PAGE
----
This past week was filled with unconferences for me. THATCamp describes the “unconference” like this:
An unconference is to a conference what a seminar is to a lecture, what a party is to a wedding, what a pick-up game of Ultimate Frisbee is to an NBA game, what a jam band is to a symphony orchestra: it’s more informal and more participatory
Now that sounds pretty exciting, right? A wonderful opportunity to exchange ideas, debate and discuss, and no one sitting around listening to someone reading from a pre-packaged paper or Powerpoint that drags on so long there is no time for questions let alone discussion.
I found the two online unconferences I participated in (Hybrid Pedagogy’s Virtual Unconference and an Online Conference in connection with Computers and Writing) to be somewhat disappointing in that regard. There were some marvelous discussions and some amazing participants but far too many session presenters were determined to make their sessions synchronous events held in Google+ Hangouts or Twitter. I simply don’t have the time (or inclination) to participate in synchronous events during my normal life and I kind of resent being forced to simply replicate the traditional conference form – even if it is discussion-based rather than presentation-based.
I need more time and space to think and reflect before responding/questioning and that is why I enjoyed the asynchronous discussions so much more. Why do so many people want to force the round unconference into the square conference mold? To my mind the beauty of the online unconference is the simple fact that we can move past the traditional constraints of time and space and we don’t all have to be available (with the right technology) between 1 and 2 p.m. EST. Why can our conversation only live in that time slot? Why must our converation only live in that time slot? I find it surprising (shocking even) that those embracing technology/education/communication should be so hobbled by the idea that conversations can only happen in real time. Why do I need to install an app to participate? I’m disappointed because there were some topics that really interested me but I felt shut out of the conversation simply because I had to work or parent during that time slot. Attending a traditional conference requires sacrifices and extensive negotiations (with both work and family) but I had hoped for more from an online unconference. I want my cake and to eat it too — is that too much to ask?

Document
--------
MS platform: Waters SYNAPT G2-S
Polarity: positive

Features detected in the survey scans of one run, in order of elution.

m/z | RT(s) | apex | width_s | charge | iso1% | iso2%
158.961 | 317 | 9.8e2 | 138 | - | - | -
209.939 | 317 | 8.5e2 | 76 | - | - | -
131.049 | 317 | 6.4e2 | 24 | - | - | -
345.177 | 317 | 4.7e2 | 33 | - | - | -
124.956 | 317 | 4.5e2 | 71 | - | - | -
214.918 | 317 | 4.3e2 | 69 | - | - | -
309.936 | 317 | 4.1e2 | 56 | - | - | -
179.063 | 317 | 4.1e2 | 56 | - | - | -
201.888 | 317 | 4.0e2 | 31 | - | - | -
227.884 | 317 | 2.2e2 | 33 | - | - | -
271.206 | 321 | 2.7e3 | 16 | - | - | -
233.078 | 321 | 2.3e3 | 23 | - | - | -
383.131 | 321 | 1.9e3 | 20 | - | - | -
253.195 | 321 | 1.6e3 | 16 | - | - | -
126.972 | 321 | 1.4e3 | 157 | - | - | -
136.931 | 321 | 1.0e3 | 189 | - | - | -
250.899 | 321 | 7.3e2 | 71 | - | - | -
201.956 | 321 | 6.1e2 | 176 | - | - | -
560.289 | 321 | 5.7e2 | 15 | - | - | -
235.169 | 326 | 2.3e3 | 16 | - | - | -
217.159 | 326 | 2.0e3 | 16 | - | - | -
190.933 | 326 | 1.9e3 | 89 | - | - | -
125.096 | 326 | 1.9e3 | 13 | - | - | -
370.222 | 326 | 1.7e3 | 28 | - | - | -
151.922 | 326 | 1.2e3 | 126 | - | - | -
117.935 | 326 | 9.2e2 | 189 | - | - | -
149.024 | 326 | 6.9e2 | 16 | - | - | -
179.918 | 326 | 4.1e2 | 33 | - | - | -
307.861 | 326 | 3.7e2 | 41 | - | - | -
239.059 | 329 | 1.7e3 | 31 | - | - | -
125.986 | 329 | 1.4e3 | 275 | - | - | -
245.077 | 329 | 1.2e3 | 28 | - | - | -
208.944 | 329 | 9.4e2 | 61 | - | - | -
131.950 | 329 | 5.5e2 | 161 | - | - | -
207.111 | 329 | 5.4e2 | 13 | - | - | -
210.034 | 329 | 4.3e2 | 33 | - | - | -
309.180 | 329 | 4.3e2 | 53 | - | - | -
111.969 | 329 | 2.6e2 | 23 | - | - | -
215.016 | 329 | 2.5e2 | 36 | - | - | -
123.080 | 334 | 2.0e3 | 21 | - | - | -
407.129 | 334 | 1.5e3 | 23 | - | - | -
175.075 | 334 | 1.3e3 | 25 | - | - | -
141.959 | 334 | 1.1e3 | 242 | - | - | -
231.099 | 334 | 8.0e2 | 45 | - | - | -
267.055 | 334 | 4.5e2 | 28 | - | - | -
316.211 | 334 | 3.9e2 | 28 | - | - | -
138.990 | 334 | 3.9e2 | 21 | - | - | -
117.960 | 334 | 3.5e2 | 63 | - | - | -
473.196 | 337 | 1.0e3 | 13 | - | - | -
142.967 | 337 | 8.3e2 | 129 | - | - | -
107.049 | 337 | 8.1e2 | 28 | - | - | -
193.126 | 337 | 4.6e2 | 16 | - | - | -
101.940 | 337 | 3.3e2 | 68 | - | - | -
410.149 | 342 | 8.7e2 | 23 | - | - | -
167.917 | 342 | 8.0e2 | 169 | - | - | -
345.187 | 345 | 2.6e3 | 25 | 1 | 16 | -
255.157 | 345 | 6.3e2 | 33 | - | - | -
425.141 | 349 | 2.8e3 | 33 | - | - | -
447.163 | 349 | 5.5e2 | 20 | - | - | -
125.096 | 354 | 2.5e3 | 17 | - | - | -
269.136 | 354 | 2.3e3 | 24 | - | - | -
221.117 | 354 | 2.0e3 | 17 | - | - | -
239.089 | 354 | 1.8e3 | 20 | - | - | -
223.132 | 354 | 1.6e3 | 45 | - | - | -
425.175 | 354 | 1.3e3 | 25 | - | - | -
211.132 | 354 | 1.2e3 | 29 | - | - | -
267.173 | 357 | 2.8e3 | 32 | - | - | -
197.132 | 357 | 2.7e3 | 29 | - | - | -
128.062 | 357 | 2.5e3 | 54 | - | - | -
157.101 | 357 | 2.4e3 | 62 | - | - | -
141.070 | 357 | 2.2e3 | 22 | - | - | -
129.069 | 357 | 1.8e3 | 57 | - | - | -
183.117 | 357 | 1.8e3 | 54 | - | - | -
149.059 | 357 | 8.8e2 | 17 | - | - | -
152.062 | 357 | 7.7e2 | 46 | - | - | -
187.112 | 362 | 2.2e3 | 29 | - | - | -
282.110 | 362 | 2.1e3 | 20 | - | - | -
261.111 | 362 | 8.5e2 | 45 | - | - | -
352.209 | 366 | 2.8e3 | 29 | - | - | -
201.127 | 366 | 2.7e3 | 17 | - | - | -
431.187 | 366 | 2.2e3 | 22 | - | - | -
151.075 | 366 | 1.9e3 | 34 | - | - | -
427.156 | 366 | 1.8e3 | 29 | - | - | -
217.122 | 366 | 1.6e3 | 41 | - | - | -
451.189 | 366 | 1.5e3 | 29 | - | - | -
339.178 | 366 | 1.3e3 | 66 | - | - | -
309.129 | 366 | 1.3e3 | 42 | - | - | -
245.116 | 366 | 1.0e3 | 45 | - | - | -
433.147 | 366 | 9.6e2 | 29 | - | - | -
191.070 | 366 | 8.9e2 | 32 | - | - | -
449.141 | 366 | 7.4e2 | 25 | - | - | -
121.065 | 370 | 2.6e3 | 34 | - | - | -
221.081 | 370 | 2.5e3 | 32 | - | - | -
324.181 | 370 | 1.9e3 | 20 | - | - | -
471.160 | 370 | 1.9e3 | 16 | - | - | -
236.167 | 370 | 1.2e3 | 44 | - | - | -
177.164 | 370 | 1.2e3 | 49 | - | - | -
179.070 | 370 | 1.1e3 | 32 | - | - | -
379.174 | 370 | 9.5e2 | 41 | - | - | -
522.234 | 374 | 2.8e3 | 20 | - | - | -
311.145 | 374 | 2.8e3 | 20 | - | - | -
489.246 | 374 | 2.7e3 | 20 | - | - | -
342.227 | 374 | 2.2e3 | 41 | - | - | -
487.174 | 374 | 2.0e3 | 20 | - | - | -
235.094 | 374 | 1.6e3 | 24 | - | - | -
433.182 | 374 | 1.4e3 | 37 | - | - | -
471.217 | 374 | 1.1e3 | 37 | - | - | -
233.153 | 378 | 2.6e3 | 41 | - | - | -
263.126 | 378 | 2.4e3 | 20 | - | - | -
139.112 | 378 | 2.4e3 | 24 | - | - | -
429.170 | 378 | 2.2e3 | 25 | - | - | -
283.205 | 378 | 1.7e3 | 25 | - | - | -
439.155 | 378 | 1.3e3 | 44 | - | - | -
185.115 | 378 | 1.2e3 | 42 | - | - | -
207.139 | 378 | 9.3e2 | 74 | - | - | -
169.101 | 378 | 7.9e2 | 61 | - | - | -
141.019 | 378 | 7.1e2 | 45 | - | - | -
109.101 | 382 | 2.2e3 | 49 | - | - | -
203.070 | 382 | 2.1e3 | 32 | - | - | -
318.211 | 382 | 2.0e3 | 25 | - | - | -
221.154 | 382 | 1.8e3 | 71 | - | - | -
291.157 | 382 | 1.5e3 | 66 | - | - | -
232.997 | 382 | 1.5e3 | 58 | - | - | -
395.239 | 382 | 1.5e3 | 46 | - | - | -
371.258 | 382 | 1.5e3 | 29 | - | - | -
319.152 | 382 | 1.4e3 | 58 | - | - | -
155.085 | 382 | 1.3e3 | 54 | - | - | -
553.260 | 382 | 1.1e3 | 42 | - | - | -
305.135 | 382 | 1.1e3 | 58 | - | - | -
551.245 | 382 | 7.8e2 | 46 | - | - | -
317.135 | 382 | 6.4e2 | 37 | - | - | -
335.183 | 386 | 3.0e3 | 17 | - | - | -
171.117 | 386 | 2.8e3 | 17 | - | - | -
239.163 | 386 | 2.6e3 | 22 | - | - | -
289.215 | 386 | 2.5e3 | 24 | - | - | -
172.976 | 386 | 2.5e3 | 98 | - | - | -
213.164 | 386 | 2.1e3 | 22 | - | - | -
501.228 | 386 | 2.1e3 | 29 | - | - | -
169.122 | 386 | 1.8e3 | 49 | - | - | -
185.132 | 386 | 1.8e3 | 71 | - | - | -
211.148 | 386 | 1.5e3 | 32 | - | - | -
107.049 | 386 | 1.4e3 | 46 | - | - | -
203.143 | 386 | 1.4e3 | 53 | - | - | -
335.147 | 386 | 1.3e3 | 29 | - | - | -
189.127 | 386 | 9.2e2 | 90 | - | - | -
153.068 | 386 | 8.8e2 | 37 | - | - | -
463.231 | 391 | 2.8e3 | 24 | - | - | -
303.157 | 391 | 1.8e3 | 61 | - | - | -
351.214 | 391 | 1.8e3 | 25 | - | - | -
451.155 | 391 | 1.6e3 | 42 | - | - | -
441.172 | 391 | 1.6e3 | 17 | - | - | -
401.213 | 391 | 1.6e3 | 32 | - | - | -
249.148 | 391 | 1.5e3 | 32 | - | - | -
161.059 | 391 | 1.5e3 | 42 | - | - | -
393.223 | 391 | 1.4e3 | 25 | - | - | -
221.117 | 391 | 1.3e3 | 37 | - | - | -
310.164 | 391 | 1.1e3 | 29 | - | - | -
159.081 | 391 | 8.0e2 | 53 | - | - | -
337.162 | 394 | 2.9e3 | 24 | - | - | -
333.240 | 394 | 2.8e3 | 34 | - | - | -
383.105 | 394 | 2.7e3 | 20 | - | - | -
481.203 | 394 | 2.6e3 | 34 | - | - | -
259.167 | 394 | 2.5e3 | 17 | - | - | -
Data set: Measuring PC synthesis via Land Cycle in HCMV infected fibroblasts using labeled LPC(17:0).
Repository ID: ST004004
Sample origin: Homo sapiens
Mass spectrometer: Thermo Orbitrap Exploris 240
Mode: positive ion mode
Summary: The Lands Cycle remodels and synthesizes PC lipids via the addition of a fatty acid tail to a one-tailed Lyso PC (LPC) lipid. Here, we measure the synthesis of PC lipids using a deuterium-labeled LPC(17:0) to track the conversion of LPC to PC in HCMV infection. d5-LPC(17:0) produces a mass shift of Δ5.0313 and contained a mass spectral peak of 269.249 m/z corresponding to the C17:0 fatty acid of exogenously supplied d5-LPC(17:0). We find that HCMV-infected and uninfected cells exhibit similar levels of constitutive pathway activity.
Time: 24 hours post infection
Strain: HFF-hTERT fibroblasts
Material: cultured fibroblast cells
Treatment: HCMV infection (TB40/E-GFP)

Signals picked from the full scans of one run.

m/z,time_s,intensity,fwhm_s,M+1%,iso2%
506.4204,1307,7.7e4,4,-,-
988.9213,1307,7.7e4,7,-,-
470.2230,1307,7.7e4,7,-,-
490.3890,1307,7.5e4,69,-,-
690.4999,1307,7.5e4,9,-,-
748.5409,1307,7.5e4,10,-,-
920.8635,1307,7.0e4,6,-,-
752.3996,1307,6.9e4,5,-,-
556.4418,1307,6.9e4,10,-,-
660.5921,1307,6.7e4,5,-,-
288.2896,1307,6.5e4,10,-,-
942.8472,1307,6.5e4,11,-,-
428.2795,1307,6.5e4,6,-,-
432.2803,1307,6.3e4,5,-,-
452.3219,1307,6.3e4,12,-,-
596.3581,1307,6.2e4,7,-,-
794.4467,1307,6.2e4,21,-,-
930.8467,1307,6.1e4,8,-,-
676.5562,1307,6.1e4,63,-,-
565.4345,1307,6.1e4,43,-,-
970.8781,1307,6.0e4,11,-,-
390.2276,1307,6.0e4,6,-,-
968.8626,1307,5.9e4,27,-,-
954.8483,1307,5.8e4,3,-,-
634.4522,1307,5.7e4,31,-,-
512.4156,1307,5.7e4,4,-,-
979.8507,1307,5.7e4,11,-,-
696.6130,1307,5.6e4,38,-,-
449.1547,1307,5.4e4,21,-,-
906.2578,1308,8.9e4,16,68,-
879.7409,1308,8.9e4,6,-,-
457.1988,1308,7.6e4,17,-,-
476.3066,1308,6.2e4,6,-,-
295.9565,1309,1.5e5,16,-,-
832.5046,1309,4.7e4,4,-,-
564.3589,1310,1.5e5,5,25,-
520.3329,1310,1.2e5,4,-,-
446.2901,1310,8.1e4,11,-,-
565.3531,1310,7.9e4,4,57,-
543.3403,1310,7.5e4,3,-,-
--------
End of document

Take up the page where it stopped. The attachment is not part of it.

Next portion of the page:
I had the opportunity this weekend to attend my first THATCamp. THATCampKY was organized by my friend Lee Skallerup Bessette (@readywriting) and my new friend Randolph Hollinsworth (@rhollingsworth) as a joint project of Morehead State University and the University of Kentucky. As an experienced National Writing Project affiliate, I like my learning to be messy, conversational, and organic so a THATCamp is a marvelous thing for me. And I did have a lot of fun, met some great new people, and learned-learned-learned. I am so inspired to jump back into my research which I have been neglecting of late so that is another good benefit.
One of the best things about an unconference is that the roles of leader and learner are very fluid and constantly being renegotiated as our conversations evolve and unfold. These conversations are incredible learning experiences as there are so many smart people in the room with a variety of experiences to bring to the table. I was so excited to meet some really interesting people and establish relationships that I hope will continue to inspire me as an educator and a researcher. But there were disappointments here as well. Some were my own fault, missing out on a great conversation by choosing one session over another, but I also could have wished for more people doing digital humanities work and innovative education work using technology. While I learned a lot this weekend, there is so much more I want to learn. Greed has always been one of my greatest failings. As much as I have, I always want more. Is there a 12-step program for the techno-educator-researcher?